Pictures at an ExhibitionPictures at an Exhibition
is a famous suite of musical pieces;
it was composed by Modest Petrovich Mussorgsky
originally for piano
and first made public in 1874
Mussorgsky wrote the original composition as a
commemoration of his close friend, the architect and
sometimes painter Viktor Hartmann, who was only 39 when he died in 1873
an exhibition was organized in honor of Hartmann.
Pictures at an Exhibition musically illustrates a visit to this exhibition by the composer. The idea of composing Program Music based on a non-musical concept was popular during the Romantic Music Era. Pictures at an Exhibition incorporates musical pieces representing ten of Hartmann's images, with an additional Promenade theme representing the viewer walking from exhibit to exhibit. The promenade theme is repeated several times, but further and further apart, representing a viewer who is being
drawn into the works and becoming lost in thought.
Pictures at an Exhibition was later arranged for orchestra by
Maurice Ravel in 1922.
Many other arrangements have been created, and the original
piano composition is also performed, but
Ravel's arrangement is the most popular form of the work.
There have also been two very different rock music interpretations, by Emerson, Lake and Palmer and
an electronic music adaptation by Isao Tomita.
Pictures at an Exhibition has the following order:
- Promenade (French). Bb major. In this piece Mussorgsky depicts himself entering the exhibition and walking through the gallery to the first exhibit. It has simple, strong rhythms, but a changing meter. Ravel's arrangement uses a ceremonial solo trumpet and brass chorale.
- Gnomus (Latin, (the) Gnome). Eb minor. This piece is based on Hartmann's design sketch of a toy nutcracker shaped like “a little gnome walking awkwardly on deformed legs”. Its meter is 3/4.
- Promenade 2. Ab major. The promenade theme, illustrating the viewer walking from work to work. Ravel's arrangement uses a solo horn alternating with a woodwind.
- Il vecchio castello (Italian, The Old Castle). G# minor. This piece is based on Hartmann's painting of a troubador singing in front of a castle. Ravel's arrangement uses an alto saxophone for the melody (presumably representing the troubador) over a drone ostinato. Its meter is 6/8.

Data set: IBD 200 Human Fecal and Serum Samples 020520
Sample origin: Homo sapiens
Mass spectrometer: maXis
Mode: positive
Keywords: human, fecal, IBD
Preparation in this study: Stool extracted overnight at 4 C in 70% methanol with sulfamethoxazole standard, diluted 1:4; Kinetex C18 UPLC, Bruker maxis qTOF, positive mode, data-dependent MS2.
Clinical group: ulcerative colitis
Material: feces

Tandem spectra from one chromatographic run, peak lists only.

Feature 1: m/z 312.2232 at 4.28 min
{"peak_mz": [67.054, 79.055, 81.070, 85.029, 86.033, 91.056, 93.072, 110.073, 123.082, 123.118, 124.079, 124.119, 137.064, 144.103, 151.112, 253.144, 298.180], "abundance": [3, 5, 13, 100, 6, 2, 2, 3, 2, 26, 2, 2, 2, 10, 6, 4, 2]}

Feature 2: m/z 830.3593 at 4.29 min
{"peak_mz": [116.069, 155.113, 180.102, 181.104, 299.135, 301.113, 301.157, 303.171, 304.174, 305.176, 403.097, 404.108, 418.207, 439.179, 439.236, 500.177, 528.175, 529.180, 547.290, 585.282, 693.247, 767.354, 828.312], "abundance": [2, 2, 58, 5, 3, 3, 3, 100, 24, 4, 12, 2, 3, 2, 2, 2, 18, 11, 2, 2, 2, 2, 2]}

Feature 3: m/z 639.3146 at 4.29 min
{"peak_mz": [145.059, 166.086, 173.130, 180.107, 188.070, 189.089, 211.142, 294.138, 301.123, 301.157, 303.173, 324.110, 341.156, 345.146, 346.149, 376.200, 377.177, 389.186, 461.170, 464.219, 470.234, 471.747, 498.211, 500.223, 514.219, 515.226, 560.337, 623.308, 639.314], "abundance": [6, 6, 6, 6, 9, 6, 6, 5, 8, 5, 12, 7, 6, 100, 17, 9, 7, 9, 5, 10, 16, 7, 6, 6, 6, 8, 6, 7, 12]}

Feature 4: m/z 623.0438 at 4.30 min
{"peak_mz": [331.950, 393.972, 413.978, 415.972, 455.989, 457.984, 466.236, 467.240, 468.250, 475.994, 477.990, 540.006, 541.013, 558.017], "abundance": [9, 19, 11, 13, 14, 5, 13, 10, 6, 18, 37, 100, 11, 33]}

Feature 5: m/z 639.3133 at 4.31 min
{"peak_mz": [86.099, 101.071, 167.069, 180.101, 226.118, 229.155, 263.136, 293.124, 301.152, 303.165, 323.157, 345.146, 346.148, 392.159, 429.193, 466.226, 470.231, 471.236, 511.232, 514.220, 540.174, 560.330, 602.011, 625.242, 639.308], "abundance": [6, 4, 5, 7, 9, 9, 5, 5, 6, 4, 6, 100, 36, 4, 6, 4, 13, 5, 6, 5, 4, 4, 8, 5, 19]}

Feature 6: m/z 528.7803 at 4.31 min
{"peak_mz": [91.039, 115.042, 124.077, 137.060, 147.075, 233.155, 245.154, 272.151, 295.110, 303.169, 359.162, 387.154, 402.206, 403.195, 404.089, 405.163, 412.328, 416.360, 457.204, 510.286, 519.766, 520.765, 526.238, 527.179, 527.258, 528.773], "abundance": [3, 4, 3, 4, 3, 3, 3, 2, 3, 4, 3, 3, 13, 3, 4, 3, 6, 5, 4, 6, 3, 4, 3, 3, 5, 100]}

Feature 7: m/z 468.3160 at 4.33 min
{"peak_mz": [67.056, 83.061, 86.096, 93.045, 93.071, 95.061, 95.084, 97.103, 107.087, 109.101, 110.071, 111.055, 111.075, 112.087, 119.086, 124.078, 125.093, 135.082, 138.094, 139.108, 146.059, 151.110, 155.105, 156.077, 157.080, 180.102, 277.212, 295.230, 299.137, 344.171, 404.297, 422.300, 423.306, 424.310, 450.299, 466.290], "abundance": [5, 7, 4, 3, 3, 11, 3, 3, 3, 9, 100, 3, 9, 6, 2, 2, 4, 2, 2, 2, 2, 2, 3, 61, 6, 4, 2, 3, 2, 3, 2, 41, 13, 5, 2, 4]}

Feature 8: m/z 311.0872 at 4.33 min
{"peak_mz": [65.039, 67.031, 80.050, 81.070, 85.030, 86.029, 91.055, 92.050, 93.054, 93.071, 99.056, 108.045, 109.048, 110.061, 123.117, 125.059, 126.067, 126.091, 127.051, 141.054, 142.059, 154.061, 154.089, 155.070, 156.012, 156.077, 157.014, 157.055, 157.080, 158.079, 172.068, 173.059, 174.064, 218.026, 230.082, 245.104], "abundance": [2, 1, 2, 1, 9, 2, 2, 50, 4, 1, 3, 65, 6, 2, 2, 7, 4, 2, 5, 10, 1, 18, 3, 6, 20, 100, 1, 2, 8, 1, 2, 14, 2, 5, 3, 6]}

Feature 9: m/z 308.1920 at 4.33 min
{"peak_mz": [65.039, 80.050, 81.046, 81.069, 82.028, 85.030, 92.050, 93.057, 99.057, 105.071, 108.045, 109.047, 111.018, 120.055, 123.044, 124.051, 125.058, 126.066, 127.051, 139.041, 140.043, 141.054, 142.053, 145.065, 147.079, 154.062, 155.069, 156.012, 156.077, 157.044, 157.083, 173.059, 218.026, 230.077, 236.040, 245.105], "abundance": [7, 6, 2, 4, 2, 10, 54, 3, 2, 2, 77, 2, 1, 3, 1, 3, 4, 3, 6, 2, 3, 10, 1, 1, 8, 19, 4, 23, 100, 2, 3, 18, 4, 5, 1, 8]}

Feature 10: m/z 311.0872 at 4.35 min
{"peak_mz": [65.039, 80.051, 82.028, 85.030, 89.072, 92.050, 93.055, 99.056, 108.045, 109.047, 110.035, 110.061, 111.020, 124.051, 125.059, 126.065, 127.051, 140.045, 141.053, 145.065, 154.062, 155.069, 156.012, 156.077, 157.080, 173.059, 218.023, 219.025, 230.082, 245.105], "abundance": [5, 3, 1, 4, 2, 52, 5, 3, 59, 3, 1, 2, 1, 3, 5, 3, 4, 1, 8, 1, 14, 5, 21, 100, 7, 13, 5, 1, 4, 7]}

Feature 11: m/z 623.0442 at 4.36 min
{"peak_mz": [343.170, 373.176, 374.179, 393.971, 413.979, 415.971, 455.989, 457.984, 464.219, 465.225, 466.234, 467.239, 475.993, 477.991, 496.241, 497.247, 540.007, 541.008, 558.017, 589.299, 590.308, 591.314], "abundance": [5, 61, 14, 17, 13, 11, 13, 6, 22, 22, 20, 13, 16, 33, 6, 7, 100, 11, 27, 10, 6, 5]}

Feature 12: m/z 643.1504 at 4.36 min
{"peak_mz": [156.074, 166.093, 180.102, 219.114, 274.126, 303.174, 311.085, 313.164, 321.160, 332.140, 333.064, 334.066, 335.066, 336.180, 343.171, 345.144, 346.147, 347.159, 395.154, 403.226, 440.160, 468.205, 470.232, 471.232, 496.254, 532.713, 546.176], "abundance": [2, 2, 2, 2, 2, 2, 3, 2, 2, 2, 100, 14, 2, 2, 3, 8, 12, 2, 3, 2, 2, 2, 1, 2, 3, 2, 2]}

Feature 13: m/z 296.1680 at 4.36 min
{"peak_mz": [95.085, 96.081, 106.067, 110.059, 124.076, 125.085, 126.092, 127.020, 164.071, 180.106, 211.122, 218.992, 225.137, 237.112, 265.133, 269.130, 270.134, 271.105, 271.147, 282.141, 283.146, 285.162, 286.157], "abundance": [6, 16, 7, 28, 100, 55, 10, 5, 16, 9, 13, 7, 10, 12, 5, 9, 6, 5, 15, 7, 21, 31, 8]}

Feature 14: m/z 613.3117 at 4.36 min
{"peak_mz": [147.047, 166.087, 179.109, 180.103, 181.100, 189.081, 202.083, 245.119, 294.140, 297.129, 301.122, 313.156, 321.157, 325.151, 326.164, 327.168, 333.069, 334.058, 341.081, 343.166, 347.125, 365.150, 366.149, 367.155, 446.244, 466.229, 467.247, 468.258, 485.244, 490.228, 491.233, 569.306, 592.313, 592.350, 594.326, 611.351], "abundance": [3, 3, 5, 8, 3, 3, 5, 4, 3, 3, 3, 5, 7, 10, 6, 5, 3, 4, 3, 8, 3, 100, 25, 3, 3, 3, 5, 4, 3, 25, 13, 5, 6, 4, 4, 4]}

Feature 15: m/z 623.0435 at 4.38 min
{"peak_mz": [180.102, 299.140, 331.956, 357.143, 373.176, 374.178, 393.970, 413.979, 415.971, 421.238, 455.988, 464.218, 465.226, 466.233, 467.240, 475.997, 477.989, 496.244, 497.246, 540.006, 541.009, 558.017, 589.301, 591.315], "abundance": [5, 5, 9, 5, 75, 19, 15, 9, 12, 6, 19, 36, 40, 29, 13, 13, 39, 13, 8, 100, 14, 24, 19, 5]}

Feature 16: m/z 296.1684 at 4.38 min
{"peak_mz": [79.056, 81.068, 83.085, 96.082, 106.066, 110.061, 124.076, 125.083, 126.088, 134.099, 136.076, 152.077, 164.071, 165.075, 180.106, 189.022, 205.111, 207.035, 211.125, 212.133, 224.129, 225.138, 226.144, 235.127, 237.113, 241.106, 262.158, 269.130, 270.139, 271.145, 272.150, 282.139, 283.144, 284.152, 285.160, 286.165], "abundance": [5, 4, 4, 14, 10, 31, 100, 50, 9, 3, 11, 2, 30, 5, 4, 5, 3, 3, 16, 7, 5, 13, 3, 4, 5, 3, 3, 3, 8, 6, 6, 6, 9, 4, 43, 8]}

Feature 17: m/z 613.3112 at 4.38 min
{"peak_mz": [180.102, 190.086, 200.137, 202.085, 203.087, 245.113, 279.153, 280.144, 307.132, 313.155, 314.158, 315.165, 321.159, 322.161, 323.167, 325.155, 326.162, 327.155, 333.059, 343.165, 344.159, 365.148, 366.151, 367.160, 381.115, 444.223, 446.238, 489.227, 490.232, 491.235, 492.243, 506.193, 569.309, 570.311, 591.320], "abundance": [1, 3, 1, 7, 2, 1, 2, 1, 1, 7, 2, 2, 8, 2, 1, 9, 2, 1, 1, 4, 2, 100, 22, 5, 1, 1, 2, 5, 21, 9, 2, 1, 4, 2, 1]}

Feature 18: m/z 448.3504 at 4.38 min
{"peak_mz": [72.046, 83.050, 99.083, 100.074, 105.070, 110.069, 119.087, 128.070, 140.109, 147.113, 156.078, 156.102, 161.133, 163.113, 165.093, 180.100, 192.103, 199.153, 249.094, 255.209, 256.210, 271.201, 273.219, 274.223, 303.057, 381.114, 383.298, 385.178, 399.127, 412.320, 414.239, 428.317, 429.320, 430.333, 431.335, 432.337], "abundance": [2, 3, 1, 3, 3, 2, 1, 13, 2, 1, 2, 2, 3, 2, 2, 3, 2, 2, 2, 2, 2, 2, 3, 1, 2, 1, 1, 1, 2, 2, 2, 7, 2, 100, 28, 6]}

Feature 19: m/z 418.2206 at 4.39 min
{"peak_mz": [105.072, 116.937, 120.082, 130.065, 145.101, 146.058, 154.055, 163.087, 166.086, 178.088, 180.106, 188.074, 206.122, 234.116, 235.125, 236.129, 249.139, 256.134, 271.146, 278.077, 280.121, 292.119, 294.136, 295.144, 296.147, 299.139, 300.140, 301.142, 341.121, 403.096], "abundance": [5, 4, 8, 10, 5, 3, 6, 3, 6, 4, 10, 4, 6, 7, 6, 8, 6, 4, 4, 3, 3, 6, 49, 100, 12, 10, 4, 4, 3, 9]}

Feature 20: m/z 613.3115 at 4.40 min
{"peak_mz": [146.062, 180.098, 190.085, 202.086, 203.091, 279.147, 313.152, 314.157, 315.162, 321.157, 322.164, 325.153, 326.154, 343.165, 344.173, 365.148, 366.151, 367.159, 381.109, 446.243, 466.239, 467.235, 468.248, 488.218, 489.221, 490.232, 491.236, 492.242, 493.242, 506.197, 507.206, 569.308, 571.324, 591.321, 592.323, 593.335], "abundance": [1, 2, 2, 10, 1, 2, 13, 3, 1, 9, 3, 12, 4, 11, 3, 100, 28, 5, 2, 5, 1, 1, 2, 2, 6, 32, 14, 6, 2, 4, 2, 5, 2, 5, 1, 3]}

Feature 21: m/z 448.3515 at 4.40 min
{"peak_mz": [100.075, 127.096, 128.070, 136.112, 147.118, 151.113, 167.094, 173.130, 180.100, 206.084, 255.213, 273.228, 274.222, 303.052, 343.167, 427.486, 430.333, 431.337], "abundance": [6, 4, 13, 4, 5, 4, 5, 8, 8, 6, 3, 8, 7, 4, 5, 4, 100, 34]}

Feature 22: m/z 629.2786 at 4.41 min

- Promenade 3. B major.
- Tuileries (Dispute d'enfants après jeux) (French, Tuileries (Dispute between Children at Play)). B major. Hartmann originally pictured an empty garden near the Louvres in Paris, France. Mussorgsky musically added children chattering and playing in the garden.
- Bydlo (Polish, Cattle). G# minor. This was probably a drawing of a Polish oxcart (Bydlo is Polish for "cattle"). Ravel represents the bulk of the oxcart using a solo euphonium. Its meter is 2/4.
- Promenade 4. D minor.
- Balet nevylupivshikhsya ptentsov (Russian, Ballet of the Unhatched Chicks). F major. This is based on Hartmann's costume design sketches for the ballet Trilbi; the chicks are canaries. Its meter is 2/4.
- "Samuel" Goldenberg und "Schmuÿle" (Yiddish). Bb minor. Stasov adds a description "Two Jews: Rich and Poor"; some have incorrectly perceived this description as part of the original title. Some arrangements have retitled this piece as "Two Polish Jews, Rich and Poor (a.k.a. Samuel Goldenberg and Schmuyle)". The title shown here is the one used in Mussorgsky's original manuscript. These are two separate pencil drawings, given as gifts from Hartmann to Mussorgsky. Ravel represents the rich man using a strong, resonant sound from unison strings and woodwind, while he represents the poor man using a muted piccolo trumpet.
- Promenade 5. Bb major. This is in the original, but many arrangements including Ravel's arrangement omit it.
- Limoges le marché (La grande nouvelle) (French, The Market at Limoges (The Big News)). Eb major. Limoges is a city in central France. Musically this piece represents a bustling market place.
- Catacombae (Sepulcrum Romanum) (Latin, The Catacombs). B minor. Hartmann pictured himself in the subterranean tombs of Paris. Its meter is 3/4.
- Con mortuis in lingua mortua (Latin, With the Dead in a Dead Language). B minor. In his manuscript, Mussorgsky states that, “The creative spirit of the dead Hartmann leads me towards skulls, but apostrophises them - the skulls are illuminated from within.” Its meter is 6/4.
- Izbushka na kur'ikh nozhkakh (Baba-Yaga) (Russian, The Hut on Hen's Legs (Baba Yaga)). C major. This is based on a drawing of an elaborately carved clock representing the hut of Baba Yaga. Baba Yaga is a witch in old Russian legends who ate human bones. Its meter is 2/4.
- Bogatyrskie vorota (vo stol'nom gorode vo Kieve) (Russian, The Knight's Gate (in the Ancient Capital, Kiev)). Eb major. Another translation of this name is "The Great Gate of Kiev". This is based on sketches Hartmann made for a planned (but never built) monumental gate for Tsar Alexander II.
Oddly enough, only three of the ten pictures represented actually
appeared in the 1874 Hartmann exhibit:
The Ballet of the Unhatched Chicks, Baba Yaga's Hut, and
The Great Gate of Kiev.
- Russ, Michael. Mussorgsky: Pictures at an Exhibition. Cambridge, England: Cambridge University Press. 1992. ISBN 0-521-38607-1 (paperback), ISBN 0-521-38442-7 (hardback).